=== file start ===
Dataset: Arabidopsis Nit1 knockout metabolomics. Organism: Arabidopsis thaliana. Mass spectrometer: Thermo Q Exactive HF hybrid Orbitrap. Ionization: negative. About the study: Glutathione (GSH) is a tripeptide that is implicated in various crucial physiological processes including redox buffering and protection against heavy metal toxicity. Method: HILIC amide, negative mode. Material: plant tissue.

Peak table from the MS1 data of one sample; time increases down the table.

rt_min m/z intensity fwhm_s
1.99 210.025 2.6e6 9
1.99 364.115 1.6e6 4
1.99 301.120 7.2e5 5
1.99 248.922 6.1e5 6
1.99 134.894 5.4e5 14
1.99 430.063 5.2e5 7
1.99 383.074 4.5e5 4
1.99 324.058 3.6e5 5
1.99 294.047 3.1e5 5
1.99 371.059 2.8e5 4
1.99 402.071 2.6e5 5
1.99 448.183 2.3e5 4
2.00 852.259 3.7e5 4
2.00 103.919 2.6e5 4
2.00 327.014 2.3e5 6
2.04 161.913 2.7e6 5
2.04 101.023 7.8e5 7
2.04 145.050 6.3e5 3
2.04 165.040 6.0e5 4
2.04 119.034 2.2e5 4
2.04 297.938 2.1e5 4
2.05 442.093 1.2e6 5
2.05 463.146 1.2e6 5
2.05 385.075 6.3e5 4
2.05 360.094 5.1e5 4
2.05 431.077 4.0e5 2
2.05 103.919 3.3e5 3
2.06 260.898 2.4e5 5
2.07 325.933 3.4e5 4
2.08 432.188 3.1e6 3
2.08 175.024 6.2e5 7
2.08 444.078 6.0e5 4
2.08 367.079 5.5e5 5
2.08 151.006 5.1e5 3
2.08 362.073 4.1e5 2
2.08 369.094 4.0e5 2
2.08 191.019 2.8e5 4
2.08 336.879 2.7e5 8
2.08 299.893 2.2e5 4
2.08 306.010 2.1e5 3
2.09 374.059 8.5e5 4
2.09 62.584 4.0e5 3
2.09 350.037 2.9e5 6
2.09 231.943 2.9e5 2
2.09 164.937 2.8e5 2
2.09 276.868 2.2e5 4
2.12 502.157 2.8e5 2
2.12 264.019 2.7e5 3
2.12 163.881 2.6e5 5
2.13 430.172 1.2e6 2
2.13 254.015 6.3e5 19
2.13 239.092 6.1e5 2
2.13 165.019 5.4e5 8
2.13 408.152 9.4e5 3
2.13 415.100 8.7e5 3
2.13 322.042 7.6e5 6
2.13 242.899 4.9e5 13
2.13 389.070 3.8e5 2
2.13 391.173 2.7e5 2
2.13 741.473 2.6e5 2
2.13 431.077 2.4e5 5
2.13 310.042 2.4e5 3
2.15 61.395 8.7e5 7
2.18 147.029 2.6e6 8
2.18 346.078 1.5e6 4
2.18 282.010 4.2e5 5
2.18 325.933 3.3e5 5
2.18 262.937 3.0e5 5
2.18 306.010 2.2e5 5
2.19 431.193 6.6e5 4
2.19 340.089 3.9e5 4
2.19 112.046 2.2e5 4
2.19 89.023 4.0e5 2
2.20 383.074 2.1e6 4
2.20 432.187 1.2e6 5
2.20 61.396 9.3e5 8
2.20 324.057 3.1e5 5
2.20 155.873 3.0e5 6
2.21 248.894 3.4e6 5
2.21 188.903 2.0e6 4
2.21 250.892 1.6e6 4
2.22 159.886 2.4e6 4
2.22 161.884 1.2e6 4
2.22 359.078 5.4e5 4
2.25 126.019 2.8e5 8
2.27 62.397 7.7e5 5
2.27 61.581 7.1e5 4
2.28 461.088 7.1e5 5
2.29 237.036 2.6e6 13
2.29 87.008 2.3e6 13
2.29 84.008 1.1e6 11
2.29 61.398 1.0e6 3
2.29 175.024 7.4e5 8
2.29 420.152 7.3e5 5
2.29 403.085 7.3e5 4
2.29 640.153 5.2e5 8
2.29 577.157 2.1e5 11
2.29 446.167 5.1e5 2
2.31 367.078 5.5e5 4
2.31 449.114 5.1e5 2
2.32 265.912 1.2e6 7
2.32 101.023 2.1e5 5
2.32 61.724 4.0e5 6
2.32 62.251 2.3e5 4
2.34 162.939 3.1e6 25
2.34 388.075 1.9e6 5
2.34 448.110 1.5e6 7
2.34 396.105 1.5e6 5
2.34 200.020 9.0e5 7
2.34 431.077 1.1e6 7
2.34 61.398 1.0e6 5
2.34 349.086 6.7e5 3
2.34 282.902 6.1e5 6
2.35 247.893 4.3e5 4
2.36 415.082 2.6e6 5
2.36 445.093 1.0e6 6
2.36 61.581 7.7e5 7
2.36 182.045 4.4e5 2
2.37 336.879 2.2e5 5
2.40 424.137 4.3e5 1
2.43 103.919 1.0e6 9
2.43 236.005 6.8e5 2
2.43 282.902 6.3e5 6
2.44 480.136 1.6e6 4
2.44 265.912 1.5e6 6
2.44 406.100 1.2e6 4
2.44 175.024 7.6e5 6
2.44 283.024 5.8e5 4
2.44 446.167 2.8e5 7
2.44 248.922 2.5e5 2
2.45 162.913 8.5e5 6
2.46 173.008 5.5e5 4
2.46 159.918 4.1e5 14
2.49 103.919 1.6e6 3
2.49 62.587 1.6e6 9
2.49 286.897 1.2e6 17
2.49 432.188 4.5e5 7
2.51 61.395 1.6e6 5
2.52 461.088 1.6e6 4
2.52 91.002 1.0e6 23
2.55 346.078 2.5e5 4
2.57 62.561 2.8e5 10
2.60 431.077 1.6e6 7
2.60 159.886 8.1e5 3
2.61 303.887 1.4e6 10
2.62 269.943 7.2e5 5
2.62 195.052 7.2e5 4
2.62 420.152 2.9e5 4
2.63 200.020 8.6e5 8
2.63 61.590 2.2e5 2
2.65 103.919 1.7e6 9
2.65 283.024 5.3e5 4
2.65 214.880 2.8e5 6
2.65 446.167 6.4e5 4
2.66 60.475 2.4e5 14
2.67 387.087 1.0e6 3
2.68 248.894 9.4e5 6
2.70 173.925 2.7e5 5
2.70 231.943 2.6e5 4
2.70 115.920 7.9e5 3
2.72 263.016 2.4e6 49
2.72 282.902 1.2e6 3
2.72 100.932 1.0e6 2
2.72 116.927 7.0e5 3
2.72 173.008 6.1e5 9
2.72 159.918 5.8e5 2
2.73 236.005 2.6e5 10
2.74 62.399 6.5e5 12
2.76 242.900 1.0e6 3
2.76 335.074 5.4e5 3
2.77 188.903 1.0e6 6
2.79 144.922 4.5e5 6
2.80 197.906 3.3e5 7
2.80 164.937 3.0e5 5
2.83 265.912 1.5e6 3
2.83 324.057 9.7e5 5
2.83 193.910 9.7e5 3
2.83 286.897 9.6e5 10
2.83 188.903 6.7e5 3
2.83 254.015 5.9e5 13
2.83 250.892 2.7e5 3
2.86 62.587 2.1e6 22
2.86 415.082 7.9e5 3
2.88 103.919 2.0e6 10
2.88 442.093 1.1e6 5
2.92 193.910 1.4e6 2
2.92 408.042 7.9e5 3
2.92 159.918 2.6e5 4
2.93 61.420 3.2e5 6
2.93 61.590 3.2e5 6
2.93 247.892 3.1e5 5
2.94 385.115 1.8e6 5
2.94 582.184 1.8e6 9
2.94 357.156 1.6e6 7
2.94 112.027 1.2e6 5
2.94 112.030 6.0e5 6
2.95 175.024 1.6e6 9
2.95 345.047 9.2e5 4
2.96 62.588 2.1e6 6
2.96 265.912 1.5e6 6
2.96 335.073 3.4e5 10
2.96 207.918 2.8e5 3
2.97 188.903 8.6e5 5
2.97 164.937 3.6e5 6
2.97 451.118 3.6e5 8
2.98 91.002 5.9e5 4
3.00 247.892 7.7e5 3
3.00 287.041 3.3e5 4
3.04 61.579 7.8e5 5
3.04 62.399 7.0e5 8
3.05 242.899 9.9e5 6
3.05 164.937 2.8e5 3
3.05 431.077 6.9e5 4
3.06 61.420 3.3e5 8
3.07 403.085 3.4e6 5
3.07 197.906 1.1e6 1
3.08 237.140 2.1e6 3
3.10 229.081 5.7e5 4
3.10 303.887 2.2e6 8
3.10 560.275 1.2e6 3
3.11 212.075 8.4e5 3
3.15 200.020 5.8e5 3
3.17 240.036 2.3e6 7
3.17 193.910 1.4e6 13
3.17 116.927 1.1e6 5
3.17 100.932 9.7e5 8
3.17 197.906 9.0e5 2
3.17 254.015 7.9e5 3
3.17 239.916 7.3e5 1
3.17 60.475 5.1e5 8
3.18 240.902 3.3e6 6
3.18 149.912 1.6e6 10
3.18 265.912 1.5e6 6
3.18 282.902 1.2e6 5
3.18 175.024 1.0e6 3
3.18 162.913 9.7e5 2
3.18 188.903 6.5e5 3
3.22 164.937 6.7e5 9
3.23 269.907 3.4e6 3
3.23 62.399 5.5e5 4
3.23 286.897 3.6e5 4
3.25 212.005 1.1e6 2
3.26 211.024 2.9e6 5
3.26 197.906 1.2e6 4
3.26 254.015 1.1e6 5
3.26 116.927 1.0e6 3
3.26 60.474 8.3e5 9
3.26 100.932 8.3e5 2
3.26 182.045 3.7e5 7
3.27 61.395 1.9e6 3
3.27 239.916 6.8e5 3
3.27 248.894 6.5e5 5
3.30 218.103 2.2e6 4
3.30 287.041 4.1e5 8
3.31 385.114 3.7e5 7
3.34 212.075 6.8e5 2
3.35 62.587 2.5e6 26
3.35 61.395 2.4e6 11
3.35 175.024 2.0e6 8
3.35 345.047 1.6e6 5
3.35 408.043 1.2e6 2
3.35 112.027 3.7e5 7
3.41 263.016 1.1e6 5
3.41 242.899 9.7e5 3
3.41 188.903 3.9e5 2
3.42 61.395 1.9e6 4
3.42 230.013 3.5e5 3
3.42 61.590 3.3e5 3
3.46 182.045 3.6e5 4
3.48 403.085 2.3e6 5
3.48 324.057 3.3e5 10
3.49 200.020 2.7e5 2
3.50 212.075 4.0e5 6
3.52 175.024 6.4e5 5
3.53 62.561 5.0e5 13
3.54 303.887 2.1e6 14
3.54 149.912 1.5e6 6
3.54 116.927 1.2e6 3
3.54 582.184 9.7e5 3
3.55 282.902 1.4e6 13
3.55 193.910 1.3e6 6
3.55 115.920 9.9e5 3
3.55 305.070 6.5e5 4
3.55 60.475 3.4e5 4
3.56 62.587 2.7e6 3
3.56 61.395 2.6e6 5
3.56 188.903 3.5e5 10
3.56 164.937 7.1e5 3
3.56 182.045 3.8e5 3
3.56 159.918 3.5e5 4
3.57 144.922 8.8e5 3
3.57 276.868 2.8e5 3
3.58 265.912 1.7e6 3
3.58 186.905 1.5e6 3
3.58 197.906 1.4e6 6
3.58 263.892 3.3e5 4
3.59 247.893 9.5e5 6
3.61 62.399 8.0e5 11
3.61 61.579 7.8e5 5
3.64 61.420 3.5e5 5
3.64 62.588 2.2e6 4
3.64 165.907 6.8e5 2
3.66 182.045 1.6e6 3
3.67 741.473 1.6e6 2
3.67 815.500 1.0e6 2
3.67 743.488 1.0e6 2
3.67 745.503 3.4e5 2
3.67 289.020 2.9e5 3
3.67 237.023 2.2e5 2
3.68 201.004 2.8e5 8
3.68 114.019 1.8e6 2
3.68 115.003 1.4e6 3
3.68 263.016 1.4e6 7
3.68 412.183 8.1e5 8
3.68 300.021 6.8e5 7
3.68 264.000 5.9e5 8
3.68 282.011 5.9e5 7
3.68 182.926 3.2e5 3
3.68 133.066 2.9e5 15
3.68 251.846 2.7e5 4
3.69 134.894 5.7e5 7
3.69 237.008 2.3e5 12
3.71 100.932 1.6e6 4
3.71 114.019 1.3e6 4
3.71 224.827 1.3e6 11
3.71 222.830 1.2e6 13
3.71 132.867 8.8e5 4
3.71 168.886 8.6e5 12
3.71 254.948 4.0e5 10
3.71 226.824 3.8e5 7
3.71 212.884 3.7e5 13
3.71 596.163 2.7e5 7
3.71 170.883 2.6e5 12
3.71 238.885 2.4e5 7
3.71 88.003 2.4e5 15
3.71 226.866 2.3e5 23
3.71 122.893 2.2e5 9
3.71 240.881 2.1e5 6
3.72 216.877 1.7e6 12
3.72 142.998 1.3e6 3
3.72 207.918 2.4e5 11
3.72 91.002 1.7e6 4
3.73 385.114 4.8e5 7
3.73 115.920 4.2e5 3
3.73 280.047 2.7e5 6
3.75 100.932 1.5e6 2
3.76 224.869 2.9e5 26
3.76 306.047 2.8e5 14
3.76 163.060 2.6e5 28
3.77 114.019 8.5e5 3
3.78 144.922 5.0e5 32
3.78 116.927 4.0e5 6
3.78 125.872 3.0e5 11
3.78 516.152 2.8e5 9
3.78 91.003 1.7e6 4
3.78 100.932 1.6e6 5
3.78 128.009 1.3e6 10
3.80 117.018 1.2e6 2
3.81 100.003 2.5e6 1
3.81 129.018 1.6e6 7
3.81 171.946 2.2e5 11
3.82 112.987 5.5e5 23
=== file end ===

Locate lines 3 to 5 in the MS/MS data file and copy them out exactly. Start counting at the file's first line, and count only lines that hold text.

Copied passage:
rt_min m/z intensity fwhm_s
1.99 210.025 2.6e6 9
1.99 364.115 1.6e6 4